Healthcare ripe for videoconferencing

Reduced prices and improved quality are boosting the adoption of telemedicine videoconferencing systems, according to new analysis from research and consulting firm Frost & Sullivan.

The practice of telemedicine has been undergoing significant evolution paralleled by technological advancements in the world of videoconferencing, according to the report "Visual Collaboration Applications in Healthcare." These changes open new opportunities for videoconferencing service providers as they continue to address a market that remains highly under-penetrated. Hence, healthcare practitioners are increasingly adopting interactive video or videoconferencing applications for providing enhanced access to healthcare as well as improving the quality of such services at lower prices across the globe.

The cost of telemedicine videoconferencing systems and transmission service are not a major barrier to their deployments anymore, says Frost & Sullivan Research Analyst Iwona Petruczynik. In the last two years, there has been a significant reduction in prices of equipment and a substantial improvement in endpoint functionality, especially video quality.

Visual collaboration vendors can make an entry in the healthcare market by offering off-the-shelf videoconferencing products. These are cost effective and easier to use options for healthcare professionals, as they are not purchasing dedicated carts, but standard videoconferencing systems.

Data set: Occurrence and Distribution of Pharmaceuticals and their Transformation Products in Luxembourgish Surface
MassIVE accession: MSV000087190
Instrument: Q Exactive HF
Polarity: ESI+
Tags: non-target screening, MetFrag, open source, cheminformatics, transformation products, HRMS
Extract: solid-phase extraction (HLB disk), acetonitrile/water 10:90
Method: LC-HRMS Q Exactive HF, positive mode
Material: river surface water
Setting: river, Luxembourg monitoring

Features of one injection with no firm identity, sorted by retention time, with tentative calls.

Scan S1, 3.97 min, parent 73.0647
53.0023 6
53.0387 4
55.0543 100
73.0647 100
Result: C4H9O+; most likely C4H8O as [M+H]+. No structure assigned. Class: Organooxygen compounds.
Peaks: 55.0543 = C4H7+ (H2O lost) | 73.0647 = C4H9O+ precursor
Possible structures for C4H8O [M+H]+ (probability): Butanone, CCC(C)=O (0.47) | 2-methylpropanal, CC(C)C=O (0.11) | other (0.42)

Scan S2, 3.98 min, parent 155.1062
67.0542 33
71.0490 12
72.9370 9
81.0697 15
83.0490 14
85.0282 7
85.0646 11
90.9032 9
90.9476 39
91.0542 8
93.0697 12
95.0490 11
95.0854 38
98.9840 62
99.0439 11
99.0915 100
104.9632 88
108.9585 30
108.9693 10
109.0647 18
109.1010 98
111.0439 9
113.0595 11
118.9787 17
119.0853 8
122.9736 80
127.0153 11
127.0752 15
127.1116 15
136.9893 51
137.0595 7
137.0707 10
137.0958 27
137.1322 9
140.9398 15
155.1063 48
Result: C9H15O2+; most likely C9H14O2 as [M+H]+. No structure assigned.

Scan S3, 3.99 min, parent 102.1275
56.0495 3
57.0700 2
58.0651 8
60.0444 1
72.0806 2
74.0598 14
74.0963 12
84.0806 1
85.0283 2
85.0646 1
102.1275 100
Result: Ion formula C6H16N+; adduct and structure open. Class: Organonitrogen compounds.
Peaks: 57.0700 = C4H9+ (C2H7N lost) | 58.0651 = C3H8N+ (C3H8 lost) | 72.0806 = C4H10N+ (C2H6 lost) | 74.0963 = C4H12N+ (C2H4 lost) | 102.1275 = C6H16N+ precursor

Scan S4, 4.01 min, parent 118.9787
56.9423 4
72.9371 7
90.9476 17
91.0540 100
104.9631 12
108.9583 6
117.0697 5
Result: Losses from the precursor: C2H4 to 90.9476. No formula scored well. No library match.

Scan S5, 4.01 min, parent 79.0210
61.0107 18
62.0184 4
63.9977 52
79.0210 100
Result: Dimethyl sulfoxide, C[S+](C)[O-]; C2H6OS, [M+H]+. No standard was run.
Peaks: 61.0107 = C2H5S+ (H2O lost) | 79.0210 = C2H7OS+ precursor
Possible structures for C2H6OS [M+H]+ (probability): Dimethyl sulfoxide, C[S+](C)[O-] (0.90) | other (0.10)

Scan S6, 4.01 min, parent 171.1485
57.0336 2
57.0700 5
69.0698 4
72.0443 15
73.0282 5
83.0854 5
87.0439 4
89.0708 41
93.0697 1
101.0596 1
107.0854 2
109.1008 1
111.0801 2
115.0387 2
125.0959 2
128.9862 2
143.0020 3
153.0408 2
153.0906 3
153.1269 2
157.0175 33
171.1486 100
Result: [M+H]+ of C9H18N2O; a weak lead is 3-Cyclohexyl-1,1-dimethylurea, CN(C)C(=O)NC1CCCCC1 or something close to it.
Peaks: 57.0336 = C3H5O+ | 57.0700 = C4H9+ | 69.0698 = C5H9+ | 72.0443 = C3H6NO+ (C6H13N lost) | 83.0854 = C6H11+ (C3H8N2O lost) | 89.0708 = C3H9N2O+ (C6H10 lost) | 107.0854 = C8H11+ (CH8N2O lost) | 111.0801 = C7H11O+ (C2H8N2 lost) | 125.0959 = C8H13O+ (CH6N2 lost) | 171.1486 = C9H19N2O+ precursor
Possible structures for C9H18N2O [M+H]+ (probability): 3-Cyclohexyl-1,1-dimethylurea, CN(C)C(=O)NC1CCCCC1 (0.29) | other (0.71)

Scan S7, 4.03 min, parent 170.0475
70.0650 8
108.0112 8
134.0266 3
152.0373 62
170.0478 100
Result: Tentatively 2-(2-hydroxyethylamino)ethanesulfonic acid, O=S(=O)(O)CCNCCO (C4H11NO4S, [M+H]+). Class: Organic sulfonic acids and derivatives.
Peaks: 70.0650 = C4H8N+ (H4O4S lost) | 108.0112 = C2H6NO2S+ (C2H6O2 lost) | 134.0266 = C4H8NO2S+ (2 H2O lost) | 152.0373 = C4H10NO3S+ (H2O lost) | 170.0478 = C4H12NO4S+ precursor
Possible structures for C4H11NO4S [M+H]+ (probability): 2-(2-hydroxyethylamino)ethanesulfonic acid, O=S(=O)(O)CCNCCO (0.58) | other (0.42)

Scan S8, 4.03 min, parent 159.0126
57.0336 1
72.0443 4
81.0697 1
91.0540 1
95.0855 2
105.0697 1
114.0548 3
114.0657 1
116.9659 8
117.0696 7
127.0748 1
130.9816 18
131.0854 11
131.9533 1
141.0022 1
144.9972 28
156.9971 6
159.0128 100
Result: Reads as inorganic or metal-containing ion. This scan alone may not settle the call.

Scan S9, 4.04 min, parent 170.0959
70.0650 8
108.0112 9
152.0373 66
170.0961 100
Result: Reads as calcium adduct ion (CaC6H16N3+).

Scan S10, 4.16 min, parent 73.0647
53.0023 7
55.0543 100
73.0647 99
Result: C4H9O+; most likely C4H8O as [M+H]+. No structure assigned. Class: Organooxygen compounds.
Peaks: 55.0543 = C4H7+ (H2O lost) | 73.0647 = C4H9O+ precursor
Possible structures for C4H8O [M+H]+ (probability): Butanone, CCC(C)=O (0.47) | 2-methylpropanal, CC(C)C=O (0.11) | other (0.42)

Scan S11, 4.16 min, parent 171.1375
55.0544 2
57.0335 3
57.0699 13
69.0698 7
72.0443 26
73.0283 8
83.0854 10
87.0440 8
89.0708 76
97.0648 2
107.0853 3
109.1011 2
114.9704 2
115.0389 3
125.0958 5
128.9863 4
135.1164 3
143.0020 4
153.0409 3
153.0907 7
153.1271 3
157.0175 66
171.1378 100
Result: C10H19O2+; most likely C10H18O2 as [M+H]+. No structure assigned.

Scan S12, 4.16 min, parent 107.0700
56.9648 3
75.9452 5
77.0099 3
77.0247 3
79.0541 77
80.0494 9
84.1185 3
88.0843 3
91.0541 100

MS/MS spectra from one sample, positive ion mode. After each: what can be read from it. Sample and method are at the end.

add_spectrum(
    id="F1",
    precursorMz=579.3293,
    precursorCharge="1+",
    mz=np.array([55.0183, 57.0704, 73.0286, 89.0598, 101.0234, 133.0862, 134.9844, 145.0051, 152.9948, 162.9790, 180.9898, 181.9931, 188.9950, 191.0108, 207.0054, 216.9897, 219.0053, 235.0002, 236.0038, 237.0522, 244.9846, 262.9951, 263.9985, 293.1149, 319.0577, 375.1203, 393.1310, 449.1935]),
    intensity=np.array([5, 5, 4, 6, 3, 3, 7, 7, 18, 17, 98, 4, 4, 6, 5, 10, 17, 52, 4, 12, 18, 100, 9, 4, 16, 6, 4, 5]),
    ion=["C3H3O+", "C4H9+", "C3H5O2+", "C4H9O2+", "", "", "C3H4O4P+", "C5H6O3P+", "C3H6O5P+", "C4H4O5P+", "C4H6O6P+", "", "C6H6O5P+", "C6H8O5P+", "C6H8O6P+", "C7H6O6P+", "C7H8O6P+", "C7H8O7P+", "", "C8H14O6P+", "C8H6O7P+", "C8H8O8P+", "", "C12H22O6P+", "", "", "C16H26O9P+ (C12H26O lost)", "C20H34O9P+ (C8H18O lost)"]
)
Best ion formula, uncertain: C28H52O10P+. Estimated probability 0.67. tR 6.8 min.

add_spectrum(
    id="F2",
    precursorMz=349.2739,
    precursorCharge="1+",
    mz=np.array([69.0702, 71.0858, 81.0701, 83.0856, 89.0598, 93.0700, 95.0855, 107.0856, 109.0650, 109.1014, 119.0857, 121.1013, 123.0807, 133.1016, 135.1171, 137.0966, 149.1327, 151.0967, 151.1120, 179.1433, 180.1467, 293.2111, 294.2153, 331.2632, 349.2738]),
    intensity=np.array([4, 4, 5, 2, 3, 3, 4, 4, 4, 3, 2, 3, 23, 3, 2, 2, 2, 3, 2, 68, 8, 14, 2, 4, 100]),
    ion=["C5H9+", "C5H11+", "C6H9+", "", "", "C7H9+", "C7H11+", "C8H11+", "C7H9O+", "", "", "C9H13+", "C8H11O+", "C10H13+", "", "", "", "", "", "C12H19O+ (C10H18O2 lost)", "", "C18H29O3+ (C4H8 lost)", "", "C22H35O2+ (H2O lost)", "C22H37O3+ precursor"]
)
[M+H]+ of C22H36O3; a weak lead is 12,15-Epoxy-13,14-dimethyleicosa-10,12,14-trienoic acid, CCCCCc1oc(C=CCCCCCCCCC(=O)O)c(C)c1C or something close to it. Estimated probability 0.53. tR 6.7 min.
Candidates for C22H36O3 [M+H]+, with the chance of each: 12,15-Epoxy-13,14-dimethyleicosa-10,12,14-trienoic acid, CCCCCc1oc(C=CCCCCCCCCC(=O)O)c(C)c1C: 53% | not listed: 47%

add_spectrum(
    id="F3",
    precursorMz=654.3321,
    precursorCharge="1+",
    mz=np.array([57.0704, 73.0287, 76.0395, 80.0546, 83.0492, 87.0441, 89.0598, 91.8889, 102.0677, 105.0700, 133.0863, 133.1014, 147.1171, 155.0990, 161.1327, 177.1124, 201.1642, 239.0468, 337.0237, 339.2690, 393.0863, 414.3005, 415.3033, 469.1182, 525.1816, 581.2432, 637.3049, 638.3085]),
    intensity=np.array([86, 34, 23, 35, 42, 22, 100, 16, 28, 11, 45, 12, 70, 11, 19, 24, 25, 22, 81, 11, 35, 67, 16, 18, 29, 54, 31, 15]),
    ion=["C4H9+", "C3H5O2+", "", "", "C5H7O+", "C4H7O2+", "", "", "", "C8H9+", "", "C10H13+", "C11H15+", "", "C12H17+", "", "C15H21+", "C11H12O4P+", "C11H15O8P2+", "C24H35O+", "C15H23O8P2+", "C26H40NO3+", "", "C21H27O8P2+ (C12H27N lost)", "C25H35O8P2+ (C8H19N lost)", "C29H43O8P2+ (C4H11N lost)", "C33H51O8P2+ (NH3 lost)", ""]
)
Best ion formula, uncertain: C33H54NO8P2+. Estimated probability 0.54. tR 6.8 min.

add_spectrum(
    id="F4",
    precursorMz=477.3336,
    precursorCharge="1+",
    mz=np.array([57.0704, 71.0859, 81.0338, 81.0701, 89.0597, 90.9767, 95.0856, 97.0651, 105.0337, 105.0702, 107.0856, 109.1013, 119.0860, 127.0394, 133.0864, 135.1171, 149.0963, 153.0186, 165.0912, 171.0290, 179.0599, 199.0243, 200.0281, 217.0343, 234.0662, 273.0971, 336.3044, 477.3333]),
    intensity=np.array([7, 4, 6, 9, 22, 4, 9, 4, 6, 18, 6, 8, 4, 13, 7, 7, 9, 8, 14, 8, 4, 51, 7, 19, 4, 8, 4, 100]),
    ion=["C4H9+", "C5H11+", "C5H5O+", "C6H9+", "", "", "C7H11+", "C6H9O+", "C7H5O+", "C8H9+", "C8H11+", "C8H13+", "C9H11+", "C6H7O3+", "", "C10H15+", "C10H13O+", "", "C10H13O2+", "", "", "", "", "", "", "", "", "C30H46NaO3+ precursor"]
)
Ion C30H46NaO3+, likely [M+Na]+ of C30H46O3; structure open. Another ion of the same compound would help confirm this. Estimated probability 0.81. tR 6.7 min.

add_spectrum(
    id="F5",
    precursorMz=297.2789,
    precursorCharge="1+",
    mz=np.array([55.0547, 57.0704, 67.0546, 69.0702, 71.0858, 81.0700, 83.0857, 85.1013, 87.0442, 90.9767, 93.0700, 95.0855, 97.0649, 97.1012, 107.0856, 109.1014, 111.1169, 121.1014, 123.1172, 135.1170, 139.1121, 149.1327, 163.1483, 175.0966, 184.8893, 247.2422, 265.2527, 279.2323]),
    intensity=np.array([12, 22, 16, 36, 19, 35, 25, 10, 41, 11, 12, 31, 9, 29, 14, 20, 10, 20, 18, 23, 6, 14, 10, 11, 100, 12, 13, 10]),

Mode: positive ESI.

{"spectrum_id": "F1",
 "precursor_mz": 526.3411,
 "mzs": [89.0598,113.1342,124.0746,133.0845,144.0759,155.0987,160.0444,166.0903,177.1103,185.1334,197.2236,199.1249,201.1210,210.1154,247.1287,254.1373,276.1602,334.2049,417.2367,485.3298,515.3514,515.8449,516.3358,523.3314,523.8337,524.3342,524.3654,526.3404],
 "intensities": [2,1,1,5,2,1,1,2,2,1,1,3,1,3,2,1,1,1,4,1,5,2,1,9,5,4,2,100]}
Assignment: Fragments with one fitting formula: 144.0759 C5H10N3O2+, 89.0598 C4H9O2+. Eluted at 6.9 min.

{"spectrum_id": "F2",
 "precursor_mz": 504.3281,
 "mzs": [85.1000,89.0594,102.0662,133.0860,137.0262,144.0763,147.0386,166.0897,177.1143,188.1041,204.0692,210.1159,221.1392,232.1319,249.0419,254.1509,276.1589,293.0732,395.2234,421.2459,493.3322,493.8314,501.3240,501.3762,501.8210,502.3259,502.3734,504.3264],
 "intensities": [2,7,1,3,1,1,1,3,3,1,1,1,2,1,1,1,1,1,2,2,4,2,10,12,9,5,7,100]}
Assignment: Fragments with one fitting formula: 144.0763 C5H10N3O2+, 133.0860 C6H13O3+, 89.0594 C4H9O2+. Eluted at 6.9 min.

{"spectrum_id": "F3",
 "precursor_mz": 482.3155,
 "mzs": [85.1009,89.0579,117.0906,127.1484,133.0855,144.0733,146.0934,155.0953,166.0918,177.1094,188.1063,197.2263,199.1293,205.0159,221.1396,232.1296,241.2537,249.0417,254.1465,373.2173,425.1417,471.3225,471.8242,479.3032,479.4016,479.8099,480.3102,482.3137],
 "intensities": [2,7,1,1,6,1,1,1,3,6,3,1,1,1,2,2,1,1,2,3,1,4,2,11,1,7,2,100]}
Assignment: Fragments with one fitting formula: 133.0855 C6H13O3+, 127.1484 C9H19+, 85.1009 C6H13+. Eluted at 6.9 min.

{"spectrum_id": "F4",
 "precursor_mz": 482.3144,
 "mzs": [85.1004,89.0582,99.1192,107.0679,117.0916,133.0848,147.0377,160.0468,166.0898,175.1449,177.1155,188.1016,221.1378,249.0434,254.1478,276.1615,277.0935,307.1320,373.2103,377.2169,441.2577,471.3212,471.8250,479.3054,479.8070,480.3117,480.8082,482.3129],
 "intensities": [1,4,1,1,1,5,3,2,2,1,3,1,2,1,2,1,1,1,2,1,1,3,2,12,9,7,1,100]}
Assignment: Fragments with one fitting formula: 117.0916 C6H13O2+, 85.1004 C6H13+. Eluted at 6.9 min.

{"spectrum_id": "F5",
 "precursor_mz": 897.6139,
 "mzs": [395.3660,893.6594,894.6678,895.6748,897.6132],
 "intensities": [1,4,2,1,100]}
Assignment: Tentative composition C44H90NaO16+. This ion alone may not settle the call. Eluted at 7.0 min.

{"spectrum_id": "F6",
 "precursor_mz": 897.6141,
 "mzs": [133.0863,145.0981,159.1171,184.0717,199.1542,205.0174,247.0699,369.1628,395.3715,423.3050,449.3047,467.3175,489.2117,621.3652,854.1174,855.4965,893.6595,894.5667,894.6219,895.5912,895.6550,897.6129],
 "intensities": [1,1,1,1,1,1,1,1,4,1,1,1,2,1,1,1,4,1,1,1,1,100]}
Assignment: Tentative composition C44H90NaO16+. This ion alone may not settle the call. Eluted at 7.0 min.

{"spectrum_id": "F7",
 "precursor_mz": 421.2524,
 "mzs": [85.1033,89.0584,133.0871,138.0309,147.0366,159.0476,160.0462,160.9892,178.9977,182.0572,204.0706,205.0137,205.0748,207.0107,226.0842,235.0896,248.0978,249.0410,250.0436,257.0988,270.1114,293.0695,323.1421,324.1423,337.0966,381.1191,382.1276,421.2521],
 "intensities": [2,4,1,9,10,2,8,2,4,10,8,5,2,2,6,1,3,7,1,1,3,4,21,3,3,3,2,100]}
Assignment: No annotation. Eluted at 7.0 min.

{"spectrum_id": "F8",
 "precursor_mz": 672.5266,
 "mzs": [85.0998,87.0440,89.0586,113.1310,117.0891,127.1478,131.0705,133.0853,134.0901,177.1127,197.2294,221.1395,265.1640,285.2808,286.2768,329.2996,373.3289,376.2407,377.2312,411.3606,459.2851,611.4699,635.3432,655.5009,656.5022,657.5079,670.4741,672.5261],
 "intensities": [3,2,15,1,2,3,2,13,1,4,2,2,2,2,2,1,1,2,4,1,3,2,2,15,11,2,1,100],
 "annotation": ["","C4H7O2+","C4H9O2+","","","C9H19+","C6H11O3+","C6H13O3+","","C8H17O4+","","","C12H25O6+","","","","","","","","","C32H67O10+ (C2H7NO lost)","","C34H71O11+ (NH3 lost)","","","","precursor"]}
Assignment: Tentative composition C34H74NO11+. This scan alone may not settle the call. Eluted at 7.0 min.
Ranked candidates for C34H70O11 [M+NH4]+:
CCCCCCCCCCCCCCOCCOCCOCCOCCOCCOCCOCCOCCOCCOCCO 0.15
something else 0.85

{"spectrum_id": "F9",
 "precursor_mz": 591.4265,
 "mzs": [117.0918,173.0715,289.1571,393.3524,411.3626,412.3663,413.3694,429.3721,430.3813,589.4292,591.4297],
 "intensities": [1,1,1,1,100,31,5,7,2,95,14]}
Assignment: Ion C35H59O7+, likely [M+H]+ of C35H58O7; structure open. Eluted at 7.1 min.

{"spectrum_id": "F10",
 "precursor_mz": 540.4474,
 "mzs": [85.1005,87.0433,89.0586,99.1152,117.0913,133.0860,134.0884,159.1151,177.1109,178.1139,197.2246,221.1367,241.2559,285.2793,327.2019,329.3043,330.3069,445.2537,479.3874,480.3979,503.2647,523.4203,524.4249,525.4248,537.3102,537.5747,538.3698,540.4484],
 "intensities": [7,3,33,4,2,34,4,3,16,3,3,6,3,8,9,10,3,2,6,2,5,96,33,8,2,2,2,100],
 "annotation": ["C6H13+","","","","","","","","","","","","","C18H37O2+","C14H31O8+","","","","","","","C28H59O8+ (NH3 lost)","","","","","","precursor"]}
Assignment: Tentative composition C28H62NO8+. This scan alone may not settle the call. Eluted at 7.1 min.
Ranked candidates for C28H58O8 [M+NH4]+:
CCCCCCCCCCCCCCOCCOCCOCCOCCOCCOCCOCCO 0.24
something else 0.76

This will represent a foot in the door for visual collaboration manufacturers because they are not only familiarizing healthcare professionals with videoconferencing, but also introducing their dedicated pieces of equipment, Petruczynik said. Visual collaboration vendors need to add value to certain vertical markets to avoid commoditization in the increasingly competitive marketplace.

As set forth in the report, the most significant benefits of telemedicine is its ability to extend the geographic reach of medical care and provide access to medical specialists in remote and rural areas. Telemedicine technology also offers training and educational benefits to medical professionals at reduced costs. However, restrictive reimbursements and legislative policies are limiting the reach of existing telemedicine programs.

There are also other obstacles such as resistance from traditional healthcare facilities that are unfamiliar with new technologies, Petruczynik said. In addition, many potential adopters of telemedicine are witnessing objections from their medical staff members who fear they will be replaced by new and more efficient practices.

On the technology side, there are concerns related to the integration of telemedicine with electronic medical records and resolving system interoperability issues. Moreover, medical staff will have to be trained to coordinate remote care, as well as cope with legal liability, accreditation and licensing issues.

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